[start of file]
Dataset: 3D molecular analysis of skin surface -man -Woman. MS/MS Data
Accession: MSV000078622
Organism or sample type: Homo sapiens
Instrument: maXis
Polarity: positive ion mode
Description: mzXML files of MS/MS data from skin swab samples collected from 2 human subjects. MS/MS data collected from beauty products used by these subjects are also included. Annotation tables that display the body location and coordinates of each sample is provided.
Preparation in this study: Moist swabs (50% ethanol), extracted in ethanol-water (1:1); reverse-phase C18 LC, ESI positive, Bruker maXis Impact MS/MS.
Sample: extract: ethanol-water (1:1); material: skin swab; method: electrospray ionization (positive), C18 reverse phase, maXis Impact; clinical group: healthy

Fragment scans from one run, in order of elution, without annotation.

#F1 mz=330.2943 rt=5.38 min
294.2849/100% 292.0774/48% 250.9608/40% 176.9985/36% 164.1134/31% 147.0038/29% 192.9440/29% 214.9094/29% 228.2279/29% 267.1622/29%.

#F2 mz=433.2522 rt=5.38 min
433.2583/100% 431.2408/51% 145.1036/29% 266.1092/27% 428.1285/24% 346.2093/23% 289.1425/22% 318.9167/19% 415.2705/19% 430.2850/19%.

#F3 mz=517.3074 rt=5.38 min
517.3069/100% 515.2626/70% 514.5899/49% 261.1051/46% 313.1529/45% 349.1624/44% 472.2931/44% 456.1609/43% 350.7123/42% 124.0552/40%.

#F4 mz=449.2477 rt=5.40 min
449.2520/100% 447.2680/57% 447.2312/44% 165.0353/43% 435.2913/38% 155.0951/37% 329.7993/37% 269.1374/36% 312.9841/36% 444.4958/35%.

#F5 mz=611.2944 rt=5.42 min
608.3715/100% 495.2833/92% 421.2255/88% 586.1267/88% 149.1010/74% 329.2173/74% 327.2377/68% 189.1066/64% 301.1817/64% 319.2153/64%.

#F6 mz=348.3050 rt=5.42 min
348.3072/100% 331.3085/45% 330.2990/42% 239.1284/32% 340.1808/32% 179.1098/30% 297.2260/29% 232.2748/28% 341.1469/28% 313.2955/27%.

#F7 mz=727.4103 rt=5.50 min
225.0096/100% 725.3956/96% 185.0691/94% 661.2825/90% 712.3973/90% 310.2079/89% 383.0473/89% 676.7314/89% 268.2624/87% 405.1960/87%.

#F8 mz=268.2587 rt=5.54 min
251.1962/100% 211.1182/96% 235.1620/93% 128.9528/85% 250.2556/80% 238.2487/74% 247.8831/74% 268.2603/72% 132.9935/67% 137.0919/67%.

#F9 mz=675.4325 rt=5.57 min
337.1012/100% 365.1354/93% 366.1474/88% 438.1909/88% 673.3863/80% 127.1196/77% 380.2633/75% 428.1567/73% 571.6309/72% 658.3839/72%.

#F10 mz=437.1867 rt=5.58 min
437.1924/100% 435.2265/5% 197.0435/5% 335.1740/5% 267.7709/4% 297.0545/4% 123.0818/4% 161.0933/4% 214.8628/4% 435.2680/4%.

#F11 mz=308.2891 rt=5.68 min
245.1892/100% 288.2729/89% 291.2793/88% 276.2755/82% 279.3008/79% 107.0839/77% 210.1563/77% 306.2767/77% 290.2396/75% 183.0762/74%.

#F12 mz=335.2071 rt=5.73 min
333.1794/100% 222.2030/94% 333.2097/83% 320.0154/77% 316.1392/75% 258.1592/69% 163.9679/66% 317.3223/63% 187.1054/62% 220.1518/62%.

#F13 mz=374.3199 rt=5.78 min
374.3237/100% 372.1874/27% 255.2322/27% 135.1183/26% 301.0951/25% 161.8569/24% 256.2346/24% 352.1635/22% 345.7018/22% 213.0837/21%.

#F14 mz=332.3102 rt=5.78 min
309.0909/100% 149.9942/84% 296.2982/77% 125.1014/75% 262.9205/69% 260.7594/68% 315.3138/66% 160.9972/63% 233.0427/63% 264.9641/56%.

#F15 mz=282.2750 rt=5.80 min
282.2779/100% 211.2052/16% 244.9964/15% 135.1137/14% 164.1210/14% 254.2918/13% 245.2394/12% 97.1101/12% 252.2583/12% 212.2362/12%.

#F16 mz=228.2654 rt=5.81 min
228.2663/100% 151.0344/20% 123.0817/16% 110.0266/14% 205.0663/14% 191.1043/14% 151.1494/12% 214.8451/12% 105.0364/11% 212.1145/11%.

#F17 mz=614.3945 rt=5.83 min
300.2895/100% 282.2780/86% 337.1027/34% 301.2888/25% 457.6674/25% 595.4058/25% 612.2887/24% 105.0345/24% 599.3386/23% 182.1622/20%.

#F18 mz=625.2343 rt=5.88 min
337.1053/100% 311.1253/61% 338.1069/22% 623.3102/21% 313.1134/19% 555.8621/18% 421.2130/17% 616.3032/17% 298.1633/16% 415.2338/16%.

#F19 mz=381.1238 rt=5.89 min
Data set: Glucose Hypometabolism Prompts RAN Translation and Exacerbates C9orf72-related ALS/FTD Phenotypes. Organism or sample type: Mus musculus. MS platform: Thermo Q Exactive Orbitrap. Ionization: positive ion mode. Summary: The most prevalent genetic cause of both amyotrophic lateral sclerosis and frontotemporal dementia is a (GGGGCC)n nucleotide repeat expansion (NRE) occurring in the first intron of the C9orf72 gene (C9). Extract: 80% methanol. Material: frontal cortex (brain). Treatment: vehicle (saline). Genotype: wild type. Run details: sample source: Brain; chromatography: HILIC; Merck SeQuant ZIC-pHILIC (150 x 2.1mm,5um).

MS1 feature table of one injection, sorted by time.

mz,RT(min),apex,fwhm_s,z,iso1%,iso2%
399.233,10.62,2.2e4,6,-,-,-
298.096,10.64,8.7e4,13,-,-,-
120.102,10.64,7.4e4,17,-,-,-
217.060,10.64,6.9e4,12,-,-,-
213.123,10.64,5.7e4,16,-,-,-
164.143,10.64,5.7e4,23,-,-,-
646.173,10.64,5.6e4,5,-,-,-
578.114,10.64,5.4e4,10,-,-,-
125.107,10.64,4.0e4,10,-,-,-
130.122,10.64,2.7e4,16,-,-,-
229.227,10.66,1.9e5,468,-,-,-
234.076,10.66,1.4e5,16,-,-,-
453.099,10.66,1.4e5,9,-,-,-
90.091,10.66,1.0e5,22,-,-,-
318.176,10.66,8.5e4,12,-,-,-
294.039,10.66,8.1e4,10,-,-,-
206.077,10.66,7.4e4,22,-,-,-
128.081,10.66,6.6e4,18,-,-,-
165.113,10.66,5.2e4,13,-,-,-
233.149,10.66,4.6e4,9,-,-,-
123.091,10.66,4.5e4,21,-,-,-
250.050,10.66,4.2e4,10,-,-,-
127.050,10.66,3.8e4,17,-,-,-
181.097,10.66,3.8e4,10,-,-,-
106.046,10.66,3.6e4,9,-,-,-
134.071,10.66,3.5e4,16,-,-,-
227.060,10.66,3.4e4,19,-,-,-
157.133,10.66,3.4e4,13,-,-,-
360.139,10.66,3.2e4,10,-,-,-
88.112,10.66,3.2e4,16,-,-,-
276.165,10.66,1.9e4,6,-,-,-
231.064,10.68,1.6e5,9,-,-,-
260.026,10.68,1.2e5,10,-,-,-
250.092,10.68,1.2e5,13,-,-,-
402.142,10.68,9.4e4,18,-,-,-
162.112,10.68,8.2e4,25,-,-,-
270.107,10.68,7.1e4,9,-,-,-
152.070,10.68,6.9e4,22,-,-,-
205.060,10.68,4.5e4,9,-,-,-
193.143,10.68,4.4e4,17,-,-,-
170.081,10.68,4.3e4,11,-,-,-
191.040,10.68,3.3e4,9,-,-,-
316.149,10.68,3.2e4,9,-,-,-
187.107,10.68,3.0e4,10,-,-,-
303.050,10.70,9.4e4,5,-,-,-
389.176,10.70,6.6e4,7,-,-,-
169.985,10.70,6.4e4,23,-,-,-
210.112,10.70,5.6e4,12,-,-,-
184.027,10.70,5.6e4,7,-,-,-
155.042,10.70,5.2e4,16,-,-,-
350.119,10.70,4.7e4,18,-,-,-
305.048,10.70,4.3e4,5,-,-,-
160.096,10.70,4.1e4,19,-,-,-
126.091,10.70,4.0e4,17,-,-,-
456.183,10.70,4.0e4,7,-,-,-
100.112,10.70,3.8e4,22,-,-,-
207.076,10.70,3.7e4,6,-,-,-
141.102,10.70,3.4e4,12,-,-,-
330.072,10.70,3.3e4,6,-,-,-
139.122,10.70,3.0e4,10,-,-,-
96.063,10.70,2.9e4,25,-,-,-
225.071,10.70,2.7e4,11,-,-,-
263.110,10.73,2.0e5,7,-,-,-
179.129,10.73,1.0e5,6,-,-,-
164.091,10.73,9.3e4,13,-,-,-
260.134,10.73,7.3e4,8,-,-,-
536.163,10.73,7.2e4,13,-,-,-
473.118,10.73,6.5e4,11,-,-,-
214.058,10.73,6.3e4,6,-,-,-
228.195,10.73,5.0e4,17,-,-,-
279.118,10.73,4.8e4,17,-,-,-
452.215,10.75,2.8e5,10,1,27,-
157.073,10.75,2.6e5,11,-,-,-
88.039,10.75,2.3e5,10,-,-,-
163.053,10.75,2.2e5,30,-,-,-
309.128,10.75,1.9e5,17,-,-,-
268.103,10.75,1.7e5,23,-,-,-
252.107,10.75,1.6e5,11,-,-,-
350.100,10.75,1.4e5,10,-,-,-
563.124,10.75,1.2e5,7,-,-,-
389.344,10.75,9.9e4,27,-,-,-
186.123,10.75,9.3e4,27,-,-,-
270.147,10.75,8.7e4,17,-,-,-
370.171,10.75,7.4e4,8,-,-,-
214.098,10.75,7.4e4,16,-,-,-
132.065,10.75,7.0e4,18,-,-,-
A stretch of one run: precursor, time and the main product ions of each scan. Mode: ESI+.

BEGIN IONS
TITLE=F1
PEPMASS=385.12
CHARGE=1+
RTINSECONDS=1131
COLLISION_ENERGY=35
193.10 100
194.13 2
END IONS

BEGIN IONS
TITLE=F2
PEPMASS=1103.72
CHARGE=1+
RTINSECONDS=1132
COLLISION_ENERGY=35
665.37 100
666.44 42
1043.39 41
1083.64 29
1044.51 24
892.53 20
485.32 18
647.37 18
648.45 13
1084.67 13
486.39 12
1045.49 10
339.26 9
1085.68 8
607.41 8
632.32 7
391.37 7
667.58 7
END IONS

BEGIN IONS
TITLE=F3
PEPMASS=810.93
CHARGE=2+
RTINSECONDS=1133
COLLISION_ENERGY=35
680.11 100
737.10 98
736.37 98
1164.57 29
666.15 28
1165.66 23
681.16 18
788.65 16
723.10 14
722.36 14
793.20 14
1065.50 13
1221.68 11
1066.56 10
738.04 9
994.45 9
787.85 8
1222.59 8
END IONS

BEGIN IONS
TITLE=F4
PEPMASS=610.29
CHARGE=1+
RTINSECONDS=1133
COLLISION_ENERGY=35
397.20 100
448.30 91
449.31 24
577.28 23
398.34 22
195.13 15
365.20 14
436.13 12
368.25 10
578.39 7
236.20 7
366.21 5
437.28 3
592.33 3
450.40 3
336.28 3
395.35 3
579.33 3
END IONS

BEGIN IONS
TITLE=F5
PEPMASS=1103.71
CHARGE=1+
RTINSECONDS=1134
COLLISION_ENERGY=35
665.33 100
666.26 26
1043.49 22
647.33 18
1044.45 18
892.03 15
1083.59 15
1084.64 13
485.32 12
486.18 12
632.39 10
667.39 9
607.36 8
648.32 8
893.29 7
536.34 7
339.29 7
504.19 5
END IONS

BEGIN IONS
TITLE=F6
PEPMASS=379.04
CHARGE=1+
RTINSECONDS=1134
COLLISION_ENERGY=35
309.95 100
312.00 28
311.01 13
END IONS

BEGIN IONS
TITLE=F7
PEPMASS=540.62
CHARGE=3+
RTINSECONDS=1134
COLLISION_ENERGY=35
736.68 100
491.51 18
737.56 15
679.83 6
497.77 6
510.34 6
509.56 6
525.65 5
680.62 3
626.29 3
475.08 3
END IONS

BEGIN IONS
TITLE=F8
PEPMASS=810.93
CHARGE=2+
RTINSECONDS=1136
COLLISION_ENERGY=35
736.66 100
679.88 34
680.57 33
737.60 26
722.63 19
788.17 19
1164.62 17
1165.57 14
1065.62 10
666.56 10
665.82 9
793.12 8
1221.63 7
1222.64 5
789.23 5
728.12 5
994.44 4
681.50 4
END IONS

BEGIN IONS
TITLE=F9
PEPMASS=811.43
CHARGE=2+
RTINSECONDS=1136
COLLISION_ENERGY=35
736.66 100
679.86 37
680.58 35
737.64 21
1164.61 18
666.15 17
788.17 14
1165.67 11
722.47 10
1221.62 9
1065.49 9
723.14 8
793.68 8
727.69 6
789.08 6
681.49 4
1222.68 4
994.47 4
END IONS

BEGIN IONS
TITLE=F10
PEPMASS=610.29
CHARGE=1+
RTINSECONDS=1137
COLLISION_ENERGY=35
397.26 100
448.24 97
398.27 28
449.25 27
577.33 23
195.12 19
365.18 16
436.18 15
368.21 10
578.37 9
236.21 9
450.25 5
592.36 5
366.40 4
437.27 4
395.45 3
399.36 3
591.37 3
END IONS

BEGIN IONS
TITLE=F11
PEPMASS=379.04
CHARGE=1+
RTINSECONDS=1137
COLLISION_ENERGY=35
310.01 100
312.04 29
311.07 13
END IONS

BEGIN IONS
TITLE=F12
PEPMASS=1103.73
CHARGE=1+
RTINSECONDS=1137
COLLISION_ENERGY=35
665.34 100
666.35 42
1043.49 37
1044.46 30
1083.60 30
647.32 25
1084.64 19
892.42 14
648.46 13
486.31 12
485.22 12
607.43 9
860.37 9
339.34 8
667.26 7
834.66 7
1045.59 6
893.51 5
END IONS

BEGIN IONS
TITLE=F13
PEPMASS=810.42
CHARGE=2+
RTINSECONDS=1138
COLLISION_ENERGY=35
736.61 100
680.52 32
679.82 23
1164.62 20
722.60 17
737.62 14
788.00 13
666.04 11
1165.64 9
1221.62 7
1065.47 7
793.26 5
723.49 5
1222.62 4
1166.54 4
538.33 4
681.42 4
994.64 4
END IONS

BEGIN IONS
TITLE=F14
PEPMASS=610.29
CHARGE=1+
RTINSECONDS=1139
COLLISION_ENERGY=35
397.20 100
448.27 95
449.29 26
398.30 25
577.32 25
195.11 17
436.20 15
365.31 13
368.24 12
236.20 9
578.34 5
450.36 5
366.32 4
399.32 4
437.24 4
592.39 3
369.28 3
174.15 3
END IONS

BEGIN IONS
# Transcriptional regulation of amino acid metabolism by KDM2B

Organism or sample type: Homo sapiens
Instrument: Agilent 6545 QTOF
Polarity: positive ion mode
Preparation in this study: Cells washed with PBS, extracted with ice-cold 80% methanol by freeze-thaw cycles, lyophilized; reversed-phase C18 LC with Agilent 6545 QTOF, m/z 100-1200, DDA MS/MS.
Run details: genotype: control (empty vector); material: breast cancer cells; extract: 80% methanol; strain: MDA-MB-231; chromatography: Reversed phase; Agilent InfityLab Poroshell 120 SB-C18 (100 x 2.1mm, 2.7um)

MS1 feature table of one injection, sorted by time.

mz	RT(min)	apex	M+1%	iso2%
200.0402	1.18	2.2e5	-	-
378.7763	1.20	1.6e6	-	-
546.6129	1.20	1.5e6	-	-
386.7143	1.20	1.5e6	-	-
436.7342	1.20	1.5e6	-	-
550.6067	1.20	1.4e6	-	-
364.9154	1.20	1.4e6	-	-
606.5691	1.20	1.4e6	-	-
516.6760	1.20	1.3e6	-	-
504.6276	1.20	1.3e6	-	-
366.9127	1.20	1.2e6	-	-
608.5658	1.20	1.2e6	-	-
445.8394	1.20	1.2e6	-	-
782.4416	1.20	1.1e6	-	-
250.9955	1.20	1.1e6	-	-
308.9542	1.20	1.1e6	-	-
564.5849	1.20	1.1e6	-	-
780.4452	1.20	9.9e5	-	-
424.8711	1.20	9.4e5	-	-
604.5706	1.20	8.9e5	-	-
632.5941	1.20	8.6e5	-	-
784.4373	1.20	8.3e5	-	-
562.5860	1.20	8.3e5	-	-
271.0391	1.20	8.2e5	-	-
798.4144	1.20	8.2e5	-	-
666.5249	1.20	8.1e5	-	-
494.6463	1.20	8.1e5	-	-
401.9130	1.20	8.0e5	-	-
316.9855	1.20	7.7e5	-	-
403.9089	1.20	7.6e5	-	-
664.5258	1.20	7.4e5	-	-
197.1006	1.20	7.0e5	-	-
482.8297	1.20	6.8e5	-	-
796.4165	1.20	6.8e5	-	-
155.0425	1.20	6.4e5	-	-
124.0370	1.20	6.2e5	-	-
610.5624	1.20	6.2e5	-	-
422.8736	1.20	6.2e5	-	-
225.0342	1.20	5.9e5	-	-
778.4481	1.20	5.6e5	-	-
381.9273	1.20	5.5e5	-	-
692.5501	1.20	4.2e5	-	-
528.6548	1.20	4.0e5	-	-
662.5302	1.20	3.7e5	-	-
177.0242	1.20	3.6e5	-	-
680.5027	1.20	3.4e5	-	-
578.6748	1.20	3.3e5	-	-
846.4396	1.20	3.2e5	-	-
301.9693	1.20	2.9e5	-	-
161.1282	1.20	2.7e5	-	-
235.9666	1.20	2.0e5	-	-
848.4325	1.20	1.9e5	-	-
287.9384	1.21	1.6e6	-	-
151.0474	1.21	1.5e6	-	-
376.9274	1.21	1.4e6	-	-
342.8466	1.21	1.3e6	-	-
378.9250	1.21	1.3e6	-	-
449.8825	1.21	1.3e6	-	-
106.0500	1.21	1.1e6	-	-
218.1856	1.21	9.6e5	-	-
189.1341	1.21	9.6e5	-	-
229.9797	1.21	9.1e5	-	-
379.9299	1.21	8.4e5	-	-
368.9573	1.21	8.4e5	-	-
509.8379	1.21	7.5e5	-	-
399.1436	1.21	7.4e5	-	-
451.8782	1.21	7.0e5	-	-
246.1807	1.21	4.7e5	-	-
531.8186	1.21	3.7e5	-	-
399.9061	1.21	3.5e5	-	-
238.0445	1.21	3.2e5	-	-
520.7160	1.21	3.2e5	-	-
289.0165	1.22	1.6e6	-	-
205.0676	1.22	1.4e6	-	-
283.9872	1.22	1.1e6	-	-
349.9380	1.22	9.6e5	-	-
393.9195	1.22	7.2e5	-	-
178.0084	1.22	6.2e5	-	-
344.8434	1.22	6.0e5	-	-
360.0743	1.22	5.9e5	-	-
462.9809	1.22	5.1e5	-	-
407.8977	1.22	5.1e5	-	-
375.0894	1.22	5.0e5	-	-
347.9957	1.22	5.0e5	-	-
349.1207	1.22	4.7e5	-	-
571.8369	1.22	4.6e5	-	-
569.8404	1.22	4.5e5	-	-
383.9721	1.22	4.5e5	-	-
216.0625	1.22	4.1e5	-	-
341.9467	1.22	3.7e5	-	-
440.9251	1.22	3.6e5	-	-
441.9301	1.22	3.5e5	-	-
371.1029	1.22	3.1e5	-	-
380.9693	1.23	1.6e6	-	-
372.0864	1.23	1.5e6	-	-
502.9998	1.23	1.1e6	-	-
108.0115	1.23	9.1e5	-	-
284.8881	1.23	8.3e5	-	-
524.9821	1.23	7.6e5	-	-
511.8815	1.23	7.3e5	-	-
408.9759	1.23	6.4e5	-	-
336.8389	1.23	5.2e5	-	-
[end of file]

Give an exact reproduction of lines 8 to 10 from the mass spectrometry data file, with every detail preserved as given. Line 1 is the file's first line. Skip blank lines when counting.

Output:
Sample: extract: ethanol-water (1:1); material: skin swab; method: electrospray ionization (positive), C18 reverse phase, maXis Impact; clinical group: healthy

Fragment scans from one run, in order of elution, without annotation.

#F1 mz=330.2943 rt=5.38 min